I used to work in a corporate environment. Although I complained sometimes, I also enjoyed it. It was exciting. We had a great team and worked well together. It was a really good job and my parents were proud of me. We served Fortune 1000 clients and were growing quickly. But we had significant deadlines to meet and if we did not meet them, the whole company from top to bottom would pay the price.
A factory might shut down if we did not deliver our products on time. And if we didn't make our customer's job easy, you can bet we'd have a harder time getting the next contract.
This sort of daily pressure to get sales, ensure quality and delivery, etc., and keep all departments running smoothly—from production to R&D in order to meet short and long-range goals—well, this pressure can get to you if you don't have a way to release it. And as far as I know, there is no release valve on the side of our heads!
No matter at what level you are working in an organization, if you are called upon to make wise decisions, not get flustered in the middle of negotiations, come up with creative solutions day after day, work with people and for people—in fact just experiencing the constant ebbs and flows of business (or any kind of work for that matter)…all of that takes mental and emotional stability.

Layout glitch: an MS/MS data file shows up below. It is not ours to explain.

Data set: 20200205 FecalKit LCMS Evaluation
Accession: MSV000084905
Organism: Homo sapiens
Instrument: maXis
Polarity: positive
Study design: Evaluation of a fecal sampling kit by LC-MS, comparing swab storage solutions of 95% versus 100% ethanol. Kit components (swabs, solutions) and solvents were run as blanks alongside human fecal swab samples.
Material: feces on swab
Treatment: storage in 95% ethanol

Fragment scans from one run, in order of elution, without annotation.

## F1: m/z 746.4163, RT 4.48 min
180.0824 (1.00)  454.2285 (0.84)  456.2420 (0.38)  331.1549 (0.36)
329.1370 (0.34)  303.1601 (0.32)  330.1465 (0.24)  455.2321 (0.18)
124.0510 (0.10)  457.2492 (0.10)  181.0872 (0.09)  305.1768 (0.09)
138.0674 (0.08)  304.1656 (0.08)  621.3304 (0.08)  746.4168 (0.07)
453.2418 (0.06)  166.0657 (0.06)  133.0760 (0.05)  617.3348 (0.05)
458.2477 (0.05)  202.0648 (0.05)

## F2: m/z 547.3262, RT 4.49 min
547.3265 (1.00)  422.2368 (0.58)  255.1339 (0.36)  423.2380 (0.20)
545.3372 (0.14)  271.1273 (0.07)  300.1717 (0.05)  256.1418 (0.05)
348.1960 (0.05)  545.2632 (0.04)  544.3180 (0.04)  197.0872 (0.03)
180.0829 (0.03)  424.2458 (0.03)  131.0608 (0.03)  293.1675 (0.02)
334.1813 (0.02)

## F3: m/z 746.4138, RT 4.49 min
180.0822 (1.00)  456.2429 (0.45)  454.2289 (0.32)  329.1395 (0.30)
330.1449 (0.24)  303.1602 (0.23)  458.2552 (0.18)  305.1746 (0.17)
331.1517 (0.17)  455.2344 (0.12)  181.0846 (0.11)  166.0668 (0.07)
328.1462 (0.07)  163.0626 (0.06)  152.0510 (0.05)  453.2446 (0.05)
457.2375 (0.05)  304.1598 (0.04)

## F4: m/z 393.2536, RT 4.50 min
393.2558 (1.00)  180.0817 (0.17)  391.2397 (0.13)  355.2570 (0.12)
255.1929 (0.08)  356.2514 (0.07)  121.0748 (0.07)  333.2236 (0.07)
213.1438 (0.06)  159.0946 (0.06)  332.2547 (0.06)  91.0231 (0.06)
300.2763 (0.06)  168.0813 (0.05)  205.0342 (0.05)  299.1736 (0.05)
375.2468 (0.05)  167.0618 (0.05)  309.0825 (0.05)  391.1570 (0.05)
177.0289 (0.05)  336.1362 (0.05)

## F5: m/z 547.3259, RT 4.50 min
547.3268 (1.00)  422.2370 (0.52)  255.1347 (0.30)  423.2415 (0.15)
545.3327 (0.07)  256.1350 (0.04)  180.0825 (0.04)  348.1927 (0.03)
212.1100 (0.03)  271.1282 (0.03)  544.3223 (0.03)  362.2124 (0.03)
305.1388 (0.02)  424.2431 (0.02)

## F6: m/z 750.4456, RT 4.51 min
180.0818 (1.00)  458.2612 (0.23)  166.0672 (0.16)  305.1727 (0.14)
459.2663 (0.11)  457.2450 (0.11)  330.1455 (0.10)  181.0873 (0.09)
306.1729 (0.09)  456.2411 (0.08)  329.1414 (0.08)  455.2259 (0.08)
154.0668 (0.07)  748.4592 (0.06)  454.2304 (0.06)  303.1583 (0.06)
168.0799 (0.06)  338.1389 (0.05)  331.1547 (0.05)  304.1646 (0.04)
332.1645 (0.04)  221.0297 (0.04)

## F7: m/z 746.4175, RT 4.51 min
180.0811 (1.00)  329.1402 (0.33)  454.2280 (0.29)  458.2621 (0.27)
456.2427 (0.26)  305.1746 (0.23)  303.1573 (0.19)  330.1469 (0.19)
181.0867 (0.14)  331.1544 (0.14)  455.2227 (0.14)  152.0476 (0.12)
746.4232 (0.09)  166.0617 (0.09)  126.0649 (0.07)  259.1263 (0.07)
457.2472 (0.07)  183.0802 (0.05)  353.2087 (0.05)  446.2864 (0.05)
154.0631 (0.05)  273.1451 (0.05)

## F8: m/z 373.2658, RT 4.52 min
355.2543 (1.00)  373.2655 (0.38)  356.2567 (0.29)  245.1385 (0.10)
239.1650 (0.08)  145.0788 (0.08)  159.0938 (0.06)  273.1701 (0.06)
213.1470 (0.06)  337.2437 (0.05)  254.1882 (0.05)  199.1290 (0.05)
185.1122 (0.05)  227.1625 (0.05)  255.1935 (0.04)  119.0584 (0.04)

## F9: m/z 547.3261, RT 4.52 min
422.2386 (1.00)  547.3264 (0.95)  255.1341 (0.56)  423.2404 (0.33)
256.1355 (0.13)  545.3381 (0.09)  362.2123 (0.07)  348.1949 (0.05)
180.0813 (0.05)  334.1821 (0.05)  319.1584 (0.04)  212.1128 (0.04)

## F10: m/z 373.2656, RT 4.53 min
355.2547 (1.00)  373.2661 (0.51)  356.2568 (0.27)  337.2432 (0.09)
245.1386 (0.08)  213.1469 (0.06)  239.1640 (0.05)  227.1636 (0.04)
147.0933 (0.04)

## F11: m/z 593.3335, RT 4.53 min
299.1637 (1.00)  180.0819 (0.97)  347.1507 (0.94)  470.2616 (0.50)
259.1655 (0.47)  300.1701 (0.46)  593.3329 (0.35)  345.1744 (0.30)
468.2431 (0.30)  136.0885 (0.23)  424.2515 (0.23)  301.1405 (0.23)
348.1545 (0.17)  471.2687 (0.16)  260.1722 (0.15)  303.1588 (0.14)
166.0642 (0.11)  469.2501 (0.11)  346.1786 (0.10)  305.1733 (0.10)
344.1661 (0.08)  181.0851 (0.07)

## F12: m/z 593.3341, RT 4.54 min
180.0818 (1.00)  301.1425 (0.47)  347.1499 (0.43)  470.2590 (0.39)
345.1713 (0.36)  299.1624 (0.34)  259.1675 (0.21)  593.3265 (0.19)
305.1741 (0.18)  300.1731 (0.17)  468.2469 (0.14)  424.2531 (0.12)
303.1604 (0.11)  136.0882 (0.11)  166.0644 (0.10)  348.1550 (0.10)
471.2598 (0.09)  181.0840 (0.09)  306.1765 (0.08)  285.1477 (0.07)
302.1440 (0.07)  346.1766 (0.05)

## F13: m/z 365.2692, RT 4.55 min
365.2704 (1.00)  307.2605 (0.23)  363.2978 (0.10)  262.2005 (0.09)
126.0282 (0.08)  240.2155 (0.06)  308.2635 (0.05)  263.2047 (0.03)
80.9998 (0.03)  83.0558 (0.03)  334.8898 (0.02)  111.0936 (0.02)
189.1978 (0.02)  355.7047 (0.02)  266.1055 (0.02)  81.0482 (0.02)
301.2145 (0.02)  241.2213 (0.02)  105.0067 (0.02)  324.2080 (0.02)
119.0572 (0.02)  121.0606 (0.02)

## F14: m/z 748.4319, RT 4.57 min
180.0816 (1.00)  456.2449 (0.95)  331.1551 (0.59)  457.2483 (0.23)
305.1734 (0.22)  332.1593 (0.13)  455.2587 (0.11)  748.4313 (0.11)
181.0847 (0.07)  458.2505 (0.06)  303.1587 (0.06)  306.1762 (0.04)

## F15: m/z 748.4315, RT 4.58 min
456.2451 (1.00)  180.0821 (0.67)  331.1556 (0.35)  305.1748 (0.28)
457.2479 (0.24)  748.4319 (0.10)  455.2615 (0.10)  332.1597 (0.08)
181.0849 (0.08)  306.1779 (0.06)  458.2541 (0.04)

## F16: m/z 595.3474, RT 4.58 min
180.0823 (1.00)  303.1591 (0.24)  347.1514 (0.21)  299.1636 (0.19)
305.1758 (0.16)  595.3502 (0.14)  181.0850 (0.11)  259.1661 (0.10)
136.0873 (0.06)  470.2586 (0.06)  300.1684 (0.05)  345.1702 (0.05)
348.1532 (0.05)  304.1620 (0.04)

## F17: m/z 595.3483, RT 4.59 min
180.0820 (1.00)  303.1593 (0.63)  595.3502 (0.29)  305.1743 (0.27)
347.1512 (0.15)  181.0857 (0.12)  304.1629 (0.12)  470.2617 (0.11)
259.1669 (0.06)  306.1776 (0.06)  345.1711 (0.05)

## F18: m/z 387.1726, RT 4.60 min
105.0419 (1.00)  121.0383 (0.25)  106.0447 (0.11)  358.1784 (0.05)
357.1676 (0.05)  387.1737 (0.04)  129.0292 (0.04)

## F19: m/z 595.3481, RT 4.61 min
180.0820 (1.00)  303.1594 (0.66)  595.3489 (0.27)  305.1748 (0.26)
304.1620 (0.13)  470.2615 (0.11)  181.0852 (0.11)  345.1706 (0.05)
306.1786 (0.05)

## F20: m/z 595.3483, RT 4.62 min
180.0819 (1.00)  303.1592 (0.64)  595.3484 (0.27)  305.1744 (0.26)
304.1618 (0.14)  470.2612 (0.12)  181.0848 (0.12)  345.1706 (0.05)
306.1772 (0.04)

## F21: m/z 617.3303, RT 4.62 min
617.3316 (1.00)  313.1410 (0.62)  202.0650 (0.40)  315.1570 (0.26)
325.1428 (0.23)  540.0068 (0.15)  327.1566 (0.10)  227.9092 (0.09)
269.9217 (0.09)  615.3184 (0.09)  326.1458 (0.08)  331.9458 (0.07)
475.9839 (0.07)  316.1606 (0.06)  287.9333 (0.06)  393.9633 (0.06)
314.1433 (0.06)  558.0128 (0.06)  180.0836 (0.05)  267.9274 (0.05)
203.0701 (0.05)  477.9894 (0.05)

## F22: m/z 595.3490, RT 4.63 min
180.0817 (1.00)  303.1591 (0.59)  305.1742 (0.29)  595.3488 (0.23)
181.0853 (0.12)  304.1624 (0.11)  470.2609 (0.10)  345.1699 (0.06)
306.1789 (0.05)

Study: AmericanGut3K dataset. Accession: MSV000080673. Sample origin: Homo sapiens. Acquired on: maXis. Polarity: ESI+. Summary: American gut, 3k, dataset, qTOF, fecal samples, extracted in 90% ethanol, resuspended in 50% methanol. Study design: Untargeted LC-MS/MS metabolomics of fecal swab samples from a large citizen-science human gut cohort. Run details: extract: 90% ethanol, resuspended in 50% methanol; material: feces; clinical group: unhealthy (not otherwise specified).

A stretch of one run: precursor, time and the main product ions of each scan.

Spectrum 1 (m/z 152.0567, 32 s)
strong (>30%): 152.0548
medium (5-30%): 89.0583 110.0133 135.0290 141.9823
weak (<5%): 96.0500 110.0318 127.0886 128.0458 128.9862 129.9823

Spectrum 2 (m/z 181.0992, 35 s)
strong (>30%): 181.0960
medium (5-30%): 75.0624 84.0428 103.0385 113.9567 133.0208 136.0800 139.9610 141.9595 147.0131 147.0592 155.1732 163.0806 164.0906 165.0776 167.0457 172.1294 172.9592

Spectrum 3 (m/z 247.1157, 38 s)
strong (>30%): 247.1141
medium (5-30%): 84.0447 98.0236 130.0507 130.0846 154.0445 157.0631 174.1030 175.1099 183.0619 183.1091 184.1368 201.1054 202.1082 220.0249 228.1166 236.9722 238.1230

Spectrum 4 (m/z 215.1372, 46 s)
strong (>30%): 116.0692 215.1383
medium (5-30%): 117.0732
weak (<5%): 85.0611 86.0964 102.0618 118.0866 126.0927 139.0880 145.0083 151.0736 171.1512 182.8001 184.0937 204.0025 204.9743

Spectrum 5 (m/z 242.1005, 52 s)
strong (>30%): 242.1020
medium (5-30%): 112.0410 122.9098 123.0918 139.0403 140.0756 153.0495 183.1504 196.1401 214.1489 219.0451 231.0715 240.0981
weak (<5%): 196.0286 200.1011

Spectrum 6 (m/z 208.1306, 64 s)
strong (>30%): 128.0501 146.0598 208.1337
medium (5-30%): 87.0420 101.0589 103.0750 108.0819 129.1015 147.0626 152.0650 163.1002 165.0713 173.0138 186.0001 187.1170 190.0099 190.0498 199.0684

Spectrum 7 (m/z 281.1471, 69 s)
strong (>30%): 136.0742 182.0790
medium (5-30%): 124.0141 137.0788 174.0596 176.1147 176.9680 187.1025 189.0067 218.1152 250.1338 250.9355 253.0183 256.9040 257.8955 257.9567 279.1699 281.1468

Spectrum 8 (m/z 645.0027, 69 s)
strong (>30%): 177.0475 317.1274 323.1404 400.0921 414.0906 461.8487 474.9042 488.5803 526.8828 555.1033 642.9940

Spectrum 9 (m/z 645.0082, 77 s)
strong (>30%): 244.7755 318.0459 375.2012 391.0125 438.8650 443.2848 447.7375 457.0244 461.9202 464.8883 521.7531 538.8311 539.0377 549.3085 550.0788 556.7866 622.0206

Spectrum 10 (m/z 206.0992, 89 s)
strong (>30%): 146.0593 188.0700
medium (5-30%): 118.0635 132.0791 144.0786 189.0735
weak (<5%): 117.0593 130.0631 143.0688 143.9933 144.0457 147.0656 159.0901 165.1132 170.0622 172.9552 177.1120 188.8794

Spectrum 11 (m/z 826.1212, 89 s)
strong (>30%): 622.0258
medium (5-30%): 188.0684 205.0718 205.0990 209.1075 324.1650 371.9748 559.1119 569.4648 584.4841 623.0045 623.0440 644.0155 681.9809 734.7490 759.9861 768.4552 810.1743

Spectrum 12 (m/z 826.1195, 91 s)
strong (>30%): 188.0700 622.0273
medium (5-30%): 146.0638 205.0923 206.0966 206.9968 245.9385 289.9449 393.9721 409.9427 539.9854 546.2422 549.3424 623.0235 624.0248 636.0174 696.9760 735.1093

If I had not meditated daily (or mostly daily), I am sure my performance would have been much worse, along with my emotional and physical health. There was something about the daily practice of meditation that gave me an even keel, and kept my mind clear and attentive. Meditation helped me be in touch with some basic sense of sanity that would otherwise have been hard to access.
Various studies show that meditation helps reduce stress and absenteeism, increases creativity and productivity, increases concentration, health and well-being, and overall job satisfaction. If the appropriate techniques are practiced, you can take some of the edge off, stay focused and keep the creative juices flowing.
If you are a wellness manager considering hiring a meditation instructor, I suggest hiring one who is an experienced meditator, who can teach a variety of techniques, and ideally is experienced with the demands of corporate (or similar) work.